It's all about making time for someone else. If living so very far away from my family - on opposite ends of the globe - has taught me anything, it is that people matter. Naturally it helps if one actually gets along with members of one's family. The relationships may not be that close nor tight, but at least it's close or tight enough to make me miss the people that raised me and that I grew up with.
From what we understood, our father didn't get along with his mother. No stories have really been told so no details have been learnt throughout all these years. At least, I don't think so, or I may have forgotten. All I know is that he and his mother (and his father as well, perhaps?) didn't see eye-to-eye. I'm not sure what happened. He looked comfortable enough in the old family photographs. But most of them were taken when he had already become acquainted with my mother. That was after he had decided to come home again instead of leaving his family.
He came from a large family, second in line after his older sister, and the oldest of the boys. A few of his siblings either died during the Second World War or they died as infants. My grandmother was known as the Holy Terror. She was also known to punish her children - or was it only the boys? - by rubbing chilli into their mouths if they misbehaved. My father loved spicy food, the spicier, the better. He enjoyed his curry even to the point of breaking out into a sweat. Apparently, nothing was too hot for him. Was that why he distanced himself from his mother in his adult years before he met my mother? Did his own mother's methods of raising her children leave a bitter taste in his mouth? Did he have an unhappy childhood after all? I wish you'd told me, Dad. I wish you had told us stories of your boyhood days.
But something happened and he stayed. And he met, courted and married my mother. All of that happened long before I was born. I only know that, as a little girl, we would visit Grandma (after Grandpa passed away) regularly. I think it was every Sunday or maybe it was most Sundays. It must have been a Sunday. I don't quite remember. But if I remember the visits to her house, and eating her tasty lunches in that small dining-room, as well as playing in her small backyard, then all of it happened. Later, when she lived in an old folks' home, our father made sure we visited Grandma. Our maternal grandmother was already living with us. Did my father, in his own time, learn his own lesson? And did he do all that he did because he wanted to make amends, to heal his relationship with his mother? I wish I knew.
Visiting. Spending time with a loved one. Making time for them. Why was it so difficult for some?
My mother doesn't always get to see her grandchildren or even her other children. Hardly ever, as a matter of fact, and she sometimes makes excuses for them. Everyone is busy. Well, of course they are. So were my father and mother during our growing-up years. But they made time. No one really lives close by anymore but neither did we when we visited Grandma.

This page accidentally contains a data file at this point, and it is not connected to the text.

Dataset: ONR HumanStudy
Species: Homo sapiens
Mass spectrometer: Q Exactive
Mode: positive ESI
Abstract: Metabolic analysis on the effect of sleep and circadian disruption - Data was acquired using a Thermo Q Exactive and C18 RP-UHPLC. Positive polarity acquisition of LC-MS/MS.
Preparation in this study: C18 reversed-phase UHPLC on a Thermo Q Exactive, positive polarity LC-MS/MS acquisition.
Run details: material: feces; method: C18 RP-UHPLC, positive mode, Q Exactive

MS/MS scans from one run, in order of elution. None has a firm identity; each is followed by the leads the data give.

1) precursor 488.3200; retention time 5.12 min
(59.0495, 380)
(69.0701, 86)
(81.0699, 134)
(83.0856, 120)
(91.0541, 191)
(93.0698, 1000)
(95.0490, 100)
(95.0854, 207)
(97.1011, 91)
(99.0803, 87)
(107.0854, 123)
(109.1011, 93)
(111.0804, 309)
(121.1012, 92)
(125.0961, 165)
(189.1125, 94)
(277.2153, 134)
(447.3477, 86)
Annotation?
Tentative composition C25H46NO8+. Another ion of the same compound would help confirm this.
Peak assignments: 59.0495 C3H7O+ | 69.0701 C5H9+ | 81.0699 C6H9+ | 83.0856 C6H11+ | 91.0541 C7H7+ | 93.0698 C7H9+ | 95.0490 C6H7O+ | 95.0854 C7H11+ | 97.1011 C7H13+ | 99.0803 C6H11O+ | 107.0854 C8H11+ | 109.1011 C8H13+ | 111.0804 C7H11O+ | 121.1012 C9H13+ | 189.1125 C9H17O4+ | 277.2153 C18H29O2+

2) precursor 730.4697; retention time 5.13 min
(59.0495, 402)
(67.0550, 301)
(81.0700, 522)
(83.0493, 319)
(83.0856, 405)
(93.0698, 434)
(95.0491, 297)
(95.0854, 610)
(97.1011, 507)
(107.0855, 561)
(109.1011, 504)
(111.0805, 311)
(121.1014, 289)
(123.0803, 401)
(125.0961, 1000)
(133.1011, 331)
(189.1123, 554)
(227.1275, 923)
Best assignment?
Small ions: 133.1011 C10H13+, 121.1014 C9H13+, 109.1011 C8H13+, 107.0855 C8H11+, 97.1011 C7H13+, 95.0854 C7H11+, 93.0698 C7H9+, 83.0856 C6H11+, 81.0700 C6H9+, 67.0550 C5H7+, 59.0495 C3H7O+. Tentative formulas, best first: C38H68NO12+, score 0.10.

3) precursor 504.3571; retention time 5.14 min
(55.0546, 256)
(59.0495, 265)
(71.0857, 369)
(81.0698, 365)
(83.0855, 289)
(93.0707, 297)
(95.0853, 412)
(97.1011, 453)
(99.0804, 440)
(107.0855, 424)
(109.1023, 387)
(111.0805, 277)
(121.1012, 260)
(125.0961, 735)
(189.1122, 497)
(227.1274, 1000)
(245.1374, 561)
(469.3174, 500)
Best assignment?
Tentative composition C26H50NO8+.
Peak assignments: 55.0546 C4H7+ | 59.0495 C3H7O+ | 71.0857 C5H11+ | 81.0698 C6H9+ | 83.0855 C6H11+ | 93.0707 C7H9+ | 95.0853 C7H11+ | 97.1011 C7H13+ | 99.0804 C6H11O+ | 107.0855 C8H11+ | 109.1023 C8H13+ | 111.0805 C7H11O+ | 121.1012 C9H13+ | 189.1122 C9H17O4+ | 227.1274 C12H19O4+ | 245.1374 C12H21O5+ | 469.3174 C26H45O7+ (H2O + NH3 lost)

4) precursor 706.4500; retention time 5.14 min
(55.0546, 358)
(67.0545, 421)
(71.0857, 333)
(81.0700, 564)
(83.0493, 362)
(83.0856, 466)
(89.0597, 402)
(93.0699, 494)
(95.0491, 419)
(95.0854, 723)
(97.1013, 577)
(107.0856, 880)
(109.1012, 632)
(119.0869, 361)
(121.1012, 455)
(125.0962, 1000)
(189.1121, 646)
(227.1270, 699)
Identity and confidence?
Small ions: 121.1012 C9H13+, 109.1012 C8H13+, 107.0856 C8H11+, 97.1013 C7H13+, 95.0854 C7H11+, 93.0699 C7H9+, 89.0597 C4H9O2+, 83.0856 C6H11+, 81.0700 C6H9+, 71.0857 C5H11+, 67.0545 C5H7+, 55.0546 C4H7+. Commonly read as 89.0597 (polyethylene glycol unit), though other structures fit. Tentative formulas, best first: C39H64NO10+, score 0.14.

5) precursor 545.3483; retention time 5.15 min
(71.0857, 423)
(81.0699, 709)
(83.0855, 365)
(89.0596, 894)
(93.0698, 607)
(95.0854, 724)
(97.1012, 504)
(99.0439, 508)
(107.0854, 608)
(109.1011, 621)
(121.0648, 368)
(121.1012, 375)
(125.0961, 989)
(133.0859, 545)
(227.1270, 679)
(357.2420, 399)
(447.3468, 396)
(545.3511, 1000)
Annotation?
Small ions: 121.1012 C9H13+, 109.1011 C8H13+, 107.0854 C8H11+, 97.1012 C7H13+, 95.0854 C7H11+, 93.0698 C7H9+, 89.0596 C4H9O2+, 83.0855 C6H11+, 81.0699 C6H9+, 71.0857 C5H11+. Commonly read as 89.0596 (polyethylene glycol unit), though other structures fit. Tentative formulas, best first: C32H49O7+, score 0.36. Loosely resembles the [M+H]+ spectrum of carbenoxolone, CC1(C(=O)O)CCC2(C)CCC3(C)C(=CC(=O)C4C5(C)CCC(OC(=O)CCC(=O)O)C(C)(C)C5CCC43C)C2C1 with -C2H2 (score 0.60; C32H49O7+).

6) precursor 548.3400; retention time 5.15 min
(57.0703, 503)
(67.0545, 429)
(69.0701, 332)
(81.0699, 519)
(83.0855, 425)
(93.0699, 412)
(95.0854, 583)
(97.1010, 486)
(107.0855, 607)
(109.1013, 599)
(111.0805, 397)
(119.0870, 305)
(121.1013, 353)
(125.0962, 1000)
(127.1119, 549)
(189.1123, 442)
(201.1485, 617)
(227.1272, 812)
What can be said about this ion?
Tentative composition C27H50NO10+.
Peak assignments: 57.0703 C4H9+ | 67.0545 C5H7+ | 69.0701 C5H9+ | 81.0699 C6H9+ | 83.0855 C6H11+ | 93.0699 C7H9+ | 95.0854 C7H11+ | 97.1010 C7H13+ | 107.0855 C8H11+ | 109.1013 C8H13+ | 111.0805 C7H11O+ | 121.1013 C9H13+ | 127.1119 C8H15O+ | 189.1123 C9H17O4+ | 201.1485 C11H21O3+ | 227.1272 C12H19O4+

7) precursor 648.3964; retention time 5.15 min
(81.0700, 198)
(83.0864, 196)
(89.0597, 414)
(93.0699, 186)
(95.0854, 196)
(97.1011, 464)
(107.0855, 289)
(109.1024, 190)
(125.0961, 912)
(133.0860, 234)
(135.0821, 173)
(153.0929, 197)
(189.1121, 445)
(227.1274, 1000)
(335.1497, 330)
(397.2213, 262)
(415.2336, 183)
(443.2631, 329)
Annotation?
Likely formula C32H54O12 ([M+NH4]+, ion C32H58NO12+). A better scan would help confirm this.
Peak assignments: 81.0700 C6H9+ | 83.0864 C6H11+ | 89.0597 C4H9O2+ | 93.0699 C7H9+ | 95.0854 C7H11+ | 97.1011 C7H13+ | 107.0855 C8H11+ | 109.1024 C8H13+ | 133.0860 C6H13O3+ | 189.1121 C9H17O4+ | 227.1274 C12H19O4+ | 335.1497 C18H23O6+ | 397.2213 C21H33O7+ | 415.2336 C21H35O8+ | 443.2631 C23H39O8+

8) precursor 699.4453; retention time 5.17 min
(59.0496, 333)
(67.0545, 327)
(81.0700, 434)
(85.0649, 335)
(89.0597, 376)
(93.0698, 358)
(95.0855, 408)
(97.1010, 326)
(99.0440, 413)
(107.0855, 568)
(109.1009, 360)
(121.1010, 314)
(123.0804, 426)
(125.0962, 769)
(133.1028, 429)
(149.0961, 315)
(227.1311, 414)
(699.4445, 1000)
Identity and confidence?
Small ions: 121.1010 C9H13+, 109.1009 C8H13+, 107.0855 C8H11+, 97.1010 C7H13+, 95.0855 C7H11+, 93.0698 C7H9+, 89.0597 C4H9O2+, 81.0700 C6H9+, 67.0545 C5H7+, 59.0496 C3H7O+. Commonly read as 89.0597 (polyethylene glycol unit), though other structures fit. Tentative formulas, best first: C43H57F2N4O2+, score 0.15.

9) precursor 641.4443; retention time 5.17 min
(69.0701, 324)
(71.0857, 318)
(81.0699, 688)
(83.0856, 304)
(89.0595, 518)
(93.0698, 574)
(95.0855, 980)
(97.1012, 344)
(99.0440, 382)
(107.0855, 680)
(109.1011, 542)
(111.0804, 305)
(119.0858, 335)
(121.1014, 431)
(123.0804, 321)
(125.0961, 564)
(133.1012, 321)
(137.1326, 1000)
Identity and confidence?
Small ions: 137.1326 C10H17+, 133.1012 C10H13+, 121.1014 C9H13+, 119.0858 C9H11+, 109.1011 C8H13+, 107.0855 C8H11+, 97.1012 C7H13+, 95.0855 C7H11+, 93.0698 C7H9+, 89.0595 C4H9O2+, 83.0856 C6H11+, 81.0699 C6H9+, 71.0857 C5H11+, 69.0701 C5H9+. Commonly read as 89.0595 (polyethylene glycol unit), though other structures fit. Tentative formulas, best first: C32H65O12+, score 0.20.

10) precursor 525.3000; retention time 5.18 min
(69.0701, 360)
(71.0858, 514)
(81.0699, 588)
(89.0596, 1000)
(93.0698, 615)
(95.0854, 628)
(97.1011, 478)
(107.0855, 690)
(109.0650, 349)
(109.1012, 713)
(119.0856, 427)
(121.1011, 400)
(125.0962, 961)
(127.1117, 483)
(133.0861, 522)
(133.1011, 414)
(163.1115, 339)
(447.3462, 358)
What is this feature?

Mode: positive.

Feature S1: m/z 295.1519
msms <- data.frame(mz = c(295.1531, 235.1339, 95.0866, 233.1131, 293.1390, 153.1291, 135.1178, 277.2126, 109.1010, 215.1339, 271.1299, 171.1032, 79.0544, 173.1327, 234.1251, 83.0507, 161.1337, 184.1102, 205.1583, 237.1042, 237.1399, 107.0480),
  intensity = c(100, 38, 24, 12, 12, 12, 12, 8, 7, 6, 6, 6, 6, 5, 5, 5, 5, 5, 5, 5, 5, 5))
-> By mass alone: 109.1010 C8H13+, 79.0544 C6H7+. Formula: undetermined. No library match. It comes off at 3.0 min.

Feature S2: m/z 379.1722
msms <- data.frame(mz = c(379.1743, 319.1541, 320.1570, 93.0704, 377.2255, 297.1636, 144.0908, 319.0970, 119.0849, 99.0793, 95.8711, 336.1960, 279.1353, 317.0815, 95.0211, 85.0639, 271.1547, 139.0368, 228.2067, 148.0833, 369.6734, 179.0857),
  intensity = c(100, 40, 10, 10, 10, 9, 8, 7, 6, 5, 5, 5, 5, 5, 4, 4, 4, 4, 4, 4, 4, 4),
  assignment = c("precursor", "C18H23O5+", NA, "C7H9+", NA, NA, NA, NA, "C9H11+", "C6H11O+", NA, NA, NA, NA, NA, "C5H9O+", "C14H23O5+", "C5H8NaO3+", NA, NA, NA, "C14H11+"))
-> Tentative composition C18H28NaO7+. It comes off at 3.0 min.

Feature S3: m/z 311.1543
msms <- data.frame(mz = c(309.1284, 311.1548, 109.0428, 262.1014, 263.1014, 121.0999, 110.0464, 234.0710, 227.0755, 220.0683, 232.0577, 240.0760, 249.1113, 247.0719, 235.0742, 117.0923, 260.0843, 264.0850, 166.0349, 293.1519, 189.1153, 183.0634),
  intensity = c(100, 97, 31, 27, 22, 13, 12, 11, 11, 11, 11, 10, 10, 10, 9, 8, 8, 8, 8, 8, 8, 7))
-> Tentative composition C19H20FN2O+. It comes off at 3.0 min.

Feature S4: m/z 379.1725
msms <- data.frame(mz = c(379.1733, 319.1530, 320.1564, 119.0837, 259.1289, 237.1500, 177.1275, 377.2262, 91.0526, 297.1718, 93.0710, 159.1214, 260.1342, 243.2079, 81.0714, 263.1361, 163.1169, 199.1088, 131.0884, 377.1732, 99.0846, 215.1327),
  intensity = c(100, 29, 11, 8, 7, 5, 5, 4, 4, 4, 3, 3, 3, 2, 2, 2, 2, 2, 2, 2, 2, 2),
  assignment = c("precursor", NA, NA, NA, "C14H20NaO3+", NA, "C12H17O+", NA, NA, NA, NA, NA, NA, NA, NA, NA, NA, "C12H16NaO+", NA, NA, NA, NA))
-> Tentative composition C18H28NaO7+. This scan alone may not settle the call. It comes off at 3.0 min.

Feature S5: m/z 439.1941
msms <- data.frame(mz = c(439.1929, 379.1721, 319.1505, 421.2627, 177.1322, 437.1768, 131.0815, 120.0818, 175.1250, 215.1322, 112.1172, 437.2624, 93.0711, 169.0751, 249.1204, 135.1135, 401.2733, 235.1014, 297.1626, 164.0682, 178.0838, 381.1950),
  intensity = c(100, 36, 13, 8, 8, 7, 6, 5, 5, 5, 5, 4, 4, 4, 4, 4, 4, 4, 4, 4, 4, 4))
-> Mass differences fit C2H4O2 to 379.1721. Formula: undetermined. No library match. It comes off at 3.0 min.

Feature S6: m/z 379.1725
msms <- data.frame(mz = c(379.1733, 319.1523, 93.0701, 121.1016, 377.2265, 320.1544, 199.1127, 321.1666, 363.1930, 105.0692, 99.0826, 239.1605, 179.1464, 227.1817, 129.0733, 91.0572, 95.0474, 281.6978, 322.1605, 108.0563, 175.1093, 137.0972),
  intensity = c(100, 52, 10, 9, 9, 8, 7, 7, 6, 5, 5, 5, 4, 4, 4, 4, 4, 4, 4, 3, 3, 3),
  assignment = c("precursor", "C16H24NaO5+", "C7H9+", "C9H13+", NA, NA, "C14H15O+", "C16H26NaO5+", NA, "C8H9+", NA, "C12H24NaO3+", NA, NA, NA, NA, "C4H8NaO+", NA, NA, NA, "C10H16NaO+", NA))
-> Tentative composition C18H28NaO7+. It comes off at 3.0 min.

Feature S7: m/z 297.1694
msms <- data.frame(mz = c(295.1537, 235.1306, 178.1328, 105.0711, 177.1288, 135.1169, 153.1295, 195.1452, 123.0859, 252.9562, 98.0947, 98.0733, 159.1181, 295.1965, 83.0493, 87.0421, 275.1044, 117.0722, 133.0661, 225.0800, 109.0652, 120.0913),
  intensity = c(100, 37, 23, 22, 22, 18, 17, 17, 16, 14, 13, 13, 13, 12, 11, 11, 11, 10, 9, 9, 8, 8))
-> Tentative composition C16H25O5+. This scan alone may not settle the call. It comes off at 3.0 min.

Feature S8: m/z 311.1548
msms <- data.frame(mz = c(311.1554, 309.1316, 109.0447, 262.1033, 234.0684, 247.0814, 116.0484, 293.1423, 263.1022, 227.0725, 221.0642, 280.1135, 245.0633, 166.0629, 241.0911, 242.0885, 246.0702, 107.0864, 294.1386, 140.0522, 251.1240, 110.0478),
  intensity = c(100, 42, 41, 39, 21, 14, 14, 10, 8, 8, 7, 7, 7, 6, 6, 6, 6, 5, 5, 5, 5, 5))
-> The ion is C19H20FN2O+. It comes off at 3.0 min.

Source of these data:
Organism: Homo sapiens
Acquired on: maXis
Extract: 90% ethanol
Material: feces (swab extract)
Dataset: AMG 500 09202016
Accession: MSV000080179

Perhaps I would have been the same if I had married and lived closer to home. Would I? Perhaps I, too, would have been too busy to visit my mother on a regular basis. Perhaps it's easier for me, now that I'm thousands of miles away, to cast judgement on those who do not make time.
Perhaps it was a lesson that I had to learn for myself. And isn't it a good thing that I actually learned the lesson even though I still am thousands of miles away? Isn't it a good thing? If it is, why am I so sad?
I suppose it's because that lessons learned do not always make one feel good about themselves. Maybe they're not supposed to. Maybe they're wake-up calls and it is up to us to then do something about it. And maybe the others have their own, deeply personal, reasons for not visiting.
We all have our own lives. We all have our own problems. But surely we can still make time for a loved one. Even a simple phone call would do. But surely a visit would be so much better. Regular visits. The time spent is so precious, although we often do not realise it, and the children grow up so fast. And visits not just during the major holidays when the other party has extended an invitation. We can always say that life now is so very different from our parents' time. True enough. But they too had their own lives to lead and their own problems. That goes without saying. Problems plague us no matter which century we live in. But there is this other thing called priorities. Surely making time to visit one's mother or grandmother (or father or grandfather or even grandparents) is not such a sacrifice.
I am here and she is there. Both of us grow older with each passing year. And I can't even call up and casually say, "Mum, I'm coming over. What's there to eat?" How I wish I could.
Family ties. Family relationships. Passing down one's culture and traditions. Sitting down together. Sharing stories. Sharing meals. Sharing laughter. Don't sever the ties. Don't break the chain. To be able to console, or to give a reassuring hug, when dreams or hearts are broken or when tears are shed. To take walks together or something as simple as sipping a hot cup of coffee whilst watching television. I did that once. I don't anymore. Unless I cross the miles and visit but unfortunately, it doesn't happen as often as we would like. And after each visit, you wonder if it will happen again. You hope. You always hope. At least there is that.
Yes, it was a very painful lesson to learn. I learned my lesson, Father.